This morning, my son’s first day of middle school, did not go as I planned.
I’ve been anxious about it all summer, this step from elementary school into pre-adolescence. A big, wide building with several wings. More homework. A transition of timing, of friendships, of life. I wanted the morning to go smoothly. I wanted everything to work out as it should. Perfect, or as close to perfect as it could get.
Sometimes I imagine my life as though I’m in a movie, as though the events that happen on any particular day are a montage in the opening frame. There’s the family with the big house and the landscaped yard, parents who sip coffee and nosh on toast and read the paper before they drive their kids to school in their SUV with leather interior. (Who are these people?) And then there’s me, hitting the snooze button as it plays the Jackson 5 in an effort to jump- start my morning, staring up at the ceiling in my three-bedroom apartment, praying for God to help me do a few yoga poses before I get in the shower. Waking my kids up at the last minute so they can get as much sleep as possible. Pretending I don’t know they haven’t brushed their teeth, because it may take too long. Dumping Cheerios into plastic bags for them to eat on the way. Pouring my coffee into an open mug and sipping it in the car, hoping it doesn’t spill. Throwing an apple in my purse for lunch.
Or this morning, forgetting my kids’ lunches in the fruit drawer of the refrigerator and having to turn around to go get them, then getting stuck in a long line of traffic the likes of the Los Angeles freeway, my son jumping out of the car and running on the sidewalk to his school so he could make it for his first-ever middle-school morning bell.
Last week, I formulated a plan once September 4th hit. I had let things get too loose in a number of ways. Too much drinking, too much sugar. Too little exercise. Too much spending. So with the school year starting, I decided I’d turn over a new leaf, start fresh.
But how did I feel this morning?
Like I failed. Like I failed and I failed and I failed.
I’m getting good at it, actually. Failing. Much better, in fact, than succeeding. And I’m starting to take a page from Samuel Beckett, or Pema Chodron, who took Beckett’s quote—“Ever tried. Ever failed. No matter. Try again. Fail again. Fail better”—and wrote a whole book around it.
“Failing better means that failure becomes a rich and fertile ground instead of just another slap in the face. And so I can tell you that it is out of this same space that come our best human qualities of bravery, kindness, and the ability to really reach out to and care about each other.”
I’m starting to acknowledge that for too long, I set the bar too high. I don’t have to ensure everything is exactly the way I set it out to be. Life can take other turns, and sometimes those turns can be more interesting. And what I’ve learned about myself in the process, or how I’ve grown, is that I don’t beat myself up about it anymore. This morning was a bit of a mess, but then things settled, and everyone was okay. I’m okay. And I’m even fine when things are not okay.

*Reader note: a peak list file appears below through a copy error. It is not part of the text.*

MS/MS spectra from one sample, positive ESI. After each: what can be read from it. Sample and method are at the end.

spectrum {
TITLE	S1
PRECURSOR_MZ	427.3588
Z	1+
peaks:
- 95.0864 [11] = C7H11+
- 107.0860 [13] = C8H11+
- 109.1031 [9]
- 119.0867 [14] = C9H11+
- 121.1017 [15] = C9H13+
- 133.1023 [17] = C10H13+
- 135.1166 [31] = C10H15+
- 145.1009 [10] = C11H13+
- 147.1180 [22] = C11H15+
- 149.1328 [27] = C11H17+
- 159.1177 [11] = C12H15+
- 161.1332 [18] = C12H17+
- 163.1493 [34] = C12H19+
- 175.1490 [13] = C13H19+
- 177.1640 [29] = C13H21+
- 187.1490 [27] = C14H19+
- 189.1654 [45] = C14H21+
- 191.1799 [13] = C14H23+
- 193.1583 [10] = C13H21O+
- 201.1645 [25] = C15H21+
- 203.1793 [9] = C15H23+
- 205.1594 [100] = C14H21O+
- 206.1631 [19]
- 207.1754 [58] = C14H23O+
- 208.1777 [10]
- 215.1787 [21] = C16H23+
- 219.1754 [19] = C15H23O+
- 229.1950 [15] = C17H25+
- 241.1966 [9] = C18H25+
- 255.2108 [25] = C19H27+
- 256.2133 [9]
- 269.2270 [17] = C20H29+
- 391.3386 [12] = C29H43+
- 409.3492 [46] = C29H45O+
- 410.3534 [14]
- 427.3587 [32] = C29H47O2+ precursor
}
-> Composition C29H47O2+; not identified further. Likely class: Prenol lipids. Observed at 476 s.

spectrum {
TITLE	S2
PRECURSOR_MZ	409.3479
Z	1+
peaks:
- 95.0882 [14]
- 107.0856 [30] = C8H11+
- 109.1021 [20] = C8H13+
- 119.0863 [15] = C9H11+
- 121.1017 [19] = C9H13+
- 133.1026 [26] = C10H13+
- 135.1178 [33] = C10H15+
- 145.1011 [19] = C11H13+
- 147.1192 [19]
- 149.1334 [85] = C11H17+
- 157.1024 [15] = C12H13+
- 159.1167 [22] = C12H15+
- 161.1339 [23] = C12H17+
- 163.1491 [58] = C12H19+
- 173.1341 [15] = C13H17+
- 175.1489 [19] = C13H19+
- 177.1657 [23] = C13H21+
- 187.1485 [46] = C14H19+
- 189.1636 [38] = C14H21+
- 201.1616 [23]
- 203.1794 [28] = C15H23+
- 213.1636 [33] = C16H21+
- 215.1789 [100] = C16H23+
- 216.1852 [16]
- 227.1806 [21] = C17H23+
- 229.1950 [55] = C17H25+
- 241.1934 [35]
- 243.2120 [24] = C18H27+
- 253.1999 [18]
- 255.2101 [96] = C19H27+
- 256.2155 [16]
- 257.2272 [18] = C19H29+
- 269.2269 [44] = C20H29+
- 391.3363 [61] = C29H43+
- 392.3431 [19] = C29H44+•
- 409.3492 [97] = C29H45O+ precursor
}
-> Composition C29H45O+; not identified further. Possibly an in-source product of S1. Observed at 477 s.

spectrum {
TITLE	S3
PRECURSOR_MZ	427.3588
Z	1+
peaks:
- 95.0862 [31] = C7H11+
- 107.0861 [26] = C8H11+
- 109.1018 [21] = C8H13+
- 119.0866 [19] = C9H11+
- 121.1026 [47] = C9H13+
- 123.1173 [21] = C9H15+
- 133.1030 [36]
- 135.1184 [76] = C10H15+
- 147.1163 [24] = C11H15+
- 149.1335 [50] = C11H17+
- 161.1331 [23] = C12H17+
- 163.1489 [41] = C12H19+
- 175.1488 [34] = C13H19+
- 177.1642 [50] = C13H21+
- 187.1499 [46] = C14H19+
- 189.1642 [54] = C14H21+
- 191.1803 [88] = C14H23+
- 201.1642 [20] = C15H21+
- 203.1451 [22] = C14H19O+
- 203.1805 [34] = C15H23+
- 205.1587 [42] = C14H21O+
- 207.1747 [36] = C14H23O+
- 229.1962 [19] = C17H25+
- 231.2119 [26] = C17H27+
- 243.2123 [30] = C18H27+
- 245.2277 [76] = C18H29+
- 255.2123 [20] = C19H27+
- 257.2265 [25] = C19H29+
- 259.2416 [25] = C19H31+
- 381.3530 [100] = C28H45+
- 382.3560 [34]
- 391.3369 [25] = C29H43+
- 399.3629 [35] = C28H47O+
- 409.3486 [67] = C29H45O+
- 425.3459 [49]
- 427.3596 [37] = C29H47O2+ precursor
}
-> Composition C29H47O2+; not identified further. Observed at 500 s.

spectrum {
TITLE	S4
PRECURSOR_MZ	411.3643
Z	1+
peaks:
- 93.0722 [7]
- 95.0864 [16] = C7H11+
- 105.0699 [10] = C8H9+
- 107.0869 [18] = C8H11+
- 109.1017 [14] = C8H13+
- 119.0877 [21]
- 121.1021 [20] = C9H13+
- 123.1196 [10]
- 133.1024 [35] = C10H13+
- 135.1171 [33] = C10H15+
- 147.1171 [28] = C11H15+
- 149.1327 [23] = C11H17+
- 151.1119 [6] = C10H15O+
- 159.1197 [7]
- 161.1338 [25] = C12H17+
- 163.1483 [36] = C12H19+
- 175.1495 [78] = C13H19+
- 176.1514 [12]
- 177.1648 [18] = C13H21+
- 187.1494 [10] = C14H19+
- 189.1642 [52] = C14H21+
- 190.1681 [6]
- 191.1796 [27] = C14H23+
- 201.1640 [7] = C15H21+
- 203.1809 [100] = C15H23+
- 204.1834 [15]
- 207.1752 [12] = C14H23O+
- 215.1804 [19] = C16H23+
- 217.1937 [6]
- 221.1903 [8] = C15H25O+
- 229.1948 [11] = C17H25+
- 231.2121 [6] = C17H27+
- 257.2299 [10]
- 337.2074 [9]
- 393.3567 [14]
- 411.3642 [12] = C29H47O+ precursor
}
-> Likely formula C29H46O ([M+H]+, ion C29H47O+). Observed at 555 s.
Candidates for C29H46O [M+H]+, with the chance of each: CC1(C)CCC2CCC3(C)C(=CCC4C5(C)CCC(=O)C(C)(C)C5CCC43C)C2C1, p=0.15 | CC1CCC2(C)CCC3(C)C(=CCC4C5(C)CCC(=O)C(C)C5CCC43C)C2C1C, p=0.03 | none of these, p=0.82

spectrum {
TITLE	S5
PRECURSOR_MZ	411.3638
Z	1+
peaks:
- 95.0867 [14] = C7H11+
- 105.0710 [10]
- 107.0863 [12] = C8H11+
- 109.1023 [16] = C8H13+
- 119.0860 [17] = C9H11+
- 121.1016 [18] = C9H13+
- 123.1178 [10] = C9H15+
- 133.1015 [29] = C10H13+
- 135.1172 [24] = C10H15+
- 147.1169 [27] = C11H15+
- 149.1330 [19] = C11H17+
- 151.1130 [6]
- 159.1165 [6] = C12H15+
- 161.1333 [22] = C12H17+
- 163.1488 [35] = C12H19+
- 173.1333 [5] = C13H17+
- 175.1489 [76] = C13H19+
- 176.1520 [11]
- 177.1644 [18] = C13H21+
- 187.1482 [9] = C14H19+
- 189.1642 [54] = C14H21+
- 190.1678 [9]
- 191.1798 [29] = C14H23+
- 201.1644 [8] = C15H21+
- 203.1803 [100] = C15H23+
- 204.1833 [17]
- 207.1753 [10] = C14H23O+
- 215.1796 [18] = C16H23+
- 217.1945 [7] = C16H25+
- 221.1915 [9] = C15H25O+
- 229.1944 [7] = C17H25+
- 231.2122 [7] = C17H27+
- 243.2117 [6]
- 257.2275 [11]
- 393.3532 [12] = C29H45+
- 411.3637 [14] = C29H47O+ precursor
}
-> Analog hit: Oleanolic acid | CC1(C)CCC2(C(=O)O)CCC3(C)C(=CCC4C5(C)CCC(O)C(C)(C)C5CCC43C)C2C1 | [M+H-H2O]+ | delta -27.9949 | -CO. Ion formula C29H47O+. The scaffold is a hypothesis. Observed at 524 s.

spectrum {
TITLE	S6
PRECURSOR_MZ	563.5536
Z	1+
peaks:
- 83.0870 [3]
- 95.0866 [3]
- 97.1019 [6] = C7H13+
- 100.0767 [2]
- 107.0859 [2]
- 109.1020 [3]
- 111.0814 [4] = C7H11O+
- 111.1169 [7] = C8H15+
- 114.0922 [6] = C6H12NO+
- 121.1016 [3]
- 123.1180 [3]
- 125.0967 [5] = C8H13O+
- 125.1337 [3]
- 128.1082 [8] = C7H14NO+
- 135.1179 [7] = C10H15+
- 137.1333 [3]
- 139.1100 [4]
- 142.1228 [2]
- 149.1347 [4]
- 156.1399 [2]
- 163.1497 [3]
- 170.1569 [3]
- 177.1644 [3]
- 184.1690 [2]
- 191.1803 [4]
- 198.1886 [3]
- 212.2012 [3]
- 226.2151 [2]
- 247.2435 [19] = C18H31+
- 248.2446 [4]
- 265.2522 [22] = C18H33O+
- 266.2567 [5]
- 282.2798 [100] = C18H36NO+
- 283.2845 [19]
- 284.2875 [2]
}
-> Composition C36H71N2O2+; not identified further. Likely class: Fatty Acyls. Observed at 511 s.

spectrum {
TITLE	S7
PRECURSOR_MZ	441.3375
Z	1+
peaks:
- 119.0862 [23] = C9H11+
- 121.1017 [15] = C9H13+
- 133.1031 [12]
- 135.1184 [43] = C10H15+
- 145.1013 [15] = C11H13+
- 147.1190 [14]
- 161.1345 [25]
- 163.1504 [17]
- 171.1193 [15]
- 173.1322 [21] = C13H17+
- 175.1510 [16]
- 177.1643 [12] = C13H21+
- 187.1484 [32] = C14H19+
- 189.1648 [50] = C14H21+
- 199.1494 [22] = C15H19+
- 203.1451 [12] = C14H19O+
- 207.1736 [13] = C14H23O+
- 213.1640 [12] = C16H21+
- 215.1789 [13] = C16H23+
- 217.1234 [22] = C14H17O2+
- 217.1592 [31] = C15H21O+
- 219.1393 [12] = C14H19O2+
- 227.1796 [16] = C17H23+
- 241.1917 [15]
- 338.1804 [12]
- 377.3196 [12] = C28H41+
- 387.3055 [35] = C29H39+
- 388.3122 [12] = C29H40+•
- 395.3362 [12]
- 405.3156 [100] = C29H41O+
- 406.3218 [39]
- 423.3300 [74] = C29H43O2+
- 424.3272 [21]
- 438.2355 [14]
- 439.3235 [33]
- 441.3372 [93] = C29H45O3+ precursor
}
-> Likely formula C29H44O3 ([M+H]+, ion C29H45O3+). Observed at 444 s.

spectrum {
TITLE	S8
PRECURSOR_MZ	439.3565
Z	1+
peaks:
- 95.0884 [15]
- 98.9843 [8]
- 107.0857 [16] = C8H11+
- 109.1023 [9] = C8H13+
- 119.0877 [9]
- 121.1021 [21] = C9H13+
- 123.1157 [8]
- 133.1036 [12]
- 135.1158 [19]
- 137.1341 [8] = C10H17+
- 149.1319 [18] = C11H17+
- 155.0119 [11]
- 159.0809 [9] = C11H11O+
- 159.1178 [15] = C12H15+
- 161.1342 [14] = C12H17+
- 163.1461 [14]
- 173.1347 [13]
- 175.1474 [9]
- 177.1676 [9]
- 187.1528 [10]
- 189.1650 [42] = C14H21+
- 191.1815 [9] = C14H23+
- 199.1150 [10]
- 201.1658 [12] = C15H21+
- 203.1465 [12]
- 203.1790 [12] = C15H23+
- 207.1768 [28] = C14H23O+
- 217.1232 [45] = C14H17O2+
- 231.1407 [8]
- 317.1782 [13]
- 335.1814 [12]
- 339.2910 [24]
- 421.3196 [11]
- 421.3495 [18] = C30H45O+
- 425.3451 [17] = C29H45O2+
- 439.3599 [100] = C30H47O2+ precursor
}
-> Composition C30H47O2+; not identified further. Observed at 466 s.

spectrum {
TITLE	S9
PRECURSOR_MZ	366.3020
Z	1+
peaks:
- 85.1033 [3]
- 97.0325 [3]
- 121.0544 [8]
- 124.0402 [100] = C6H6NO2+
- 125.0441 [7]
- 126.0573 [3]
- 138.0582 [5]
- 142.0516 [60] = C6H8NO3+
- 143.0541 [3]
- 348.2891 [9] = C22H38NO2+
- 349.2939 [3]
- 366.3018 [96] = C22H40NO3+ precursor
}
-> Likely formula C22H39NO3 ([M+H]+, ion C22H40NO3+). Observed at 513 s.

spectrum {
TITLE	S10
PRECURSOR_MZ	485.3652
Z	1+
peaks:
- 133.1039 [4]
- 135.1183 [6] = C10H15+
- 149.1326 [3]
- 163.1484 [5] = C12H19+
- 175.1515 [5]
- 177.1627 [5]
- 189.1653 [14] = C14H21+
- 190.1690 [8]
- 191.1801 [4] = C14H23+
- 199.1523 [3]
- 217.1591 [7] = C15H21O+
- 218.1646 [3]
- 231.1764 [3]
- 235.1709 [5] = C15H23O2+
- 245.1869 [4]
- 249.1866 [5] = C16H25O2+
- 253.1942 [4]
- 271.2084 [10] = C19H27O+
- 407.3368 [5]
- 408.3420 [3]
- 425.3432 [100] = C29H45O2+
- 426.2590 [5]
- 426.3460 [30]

Since becoming a single, working mom, I’m the one who forgets to sign the papers that come home from school. I forget to look in backpacks and remove the rotten apples sitting in a plastic bag, or the smelly socks that got stuffed in there earlier in the summer. A random kid’s jacket shows up at my place, and I have no idea where it came from. (If your daughter’s name is Riley, I have your coat!) I make chicken nuggets or order pizza too often, and the closest my kids get to a vegetable is guacamole. (I’m very proud of their guacamole behavior, actually.) My youngest daughter rarely, if ever, takes a special water bottle to school, and the teachers have to give her little plastic cups of water to sip throughout the day. Currently, I don’t have ink cartridges in my printer. If someone needed to print something right now, I’d have no way to make that happen.
My kids and I are often rushing, often late.
So I fail. I fail and I fail and I fail. But this year? Instead of setting the bar so high, instead of expecting myself to be perfect, I’m just going to relax about it all. I’m going to try, of course, because I’m open to success. I’ll welcome it, if it comes. But I’ll also settle for waking up just 5 minutes earlier instead of 15. Tomorrow, I’ll put less dressing on my salad and skip the cookie at lunch. Sometimes, I’ll sign the papers that come home from school at night instead of in the morning, and maybe I’ll actually read them, too.
I’ll try, and try again. I’ll practice. From now on, I’ll fail better.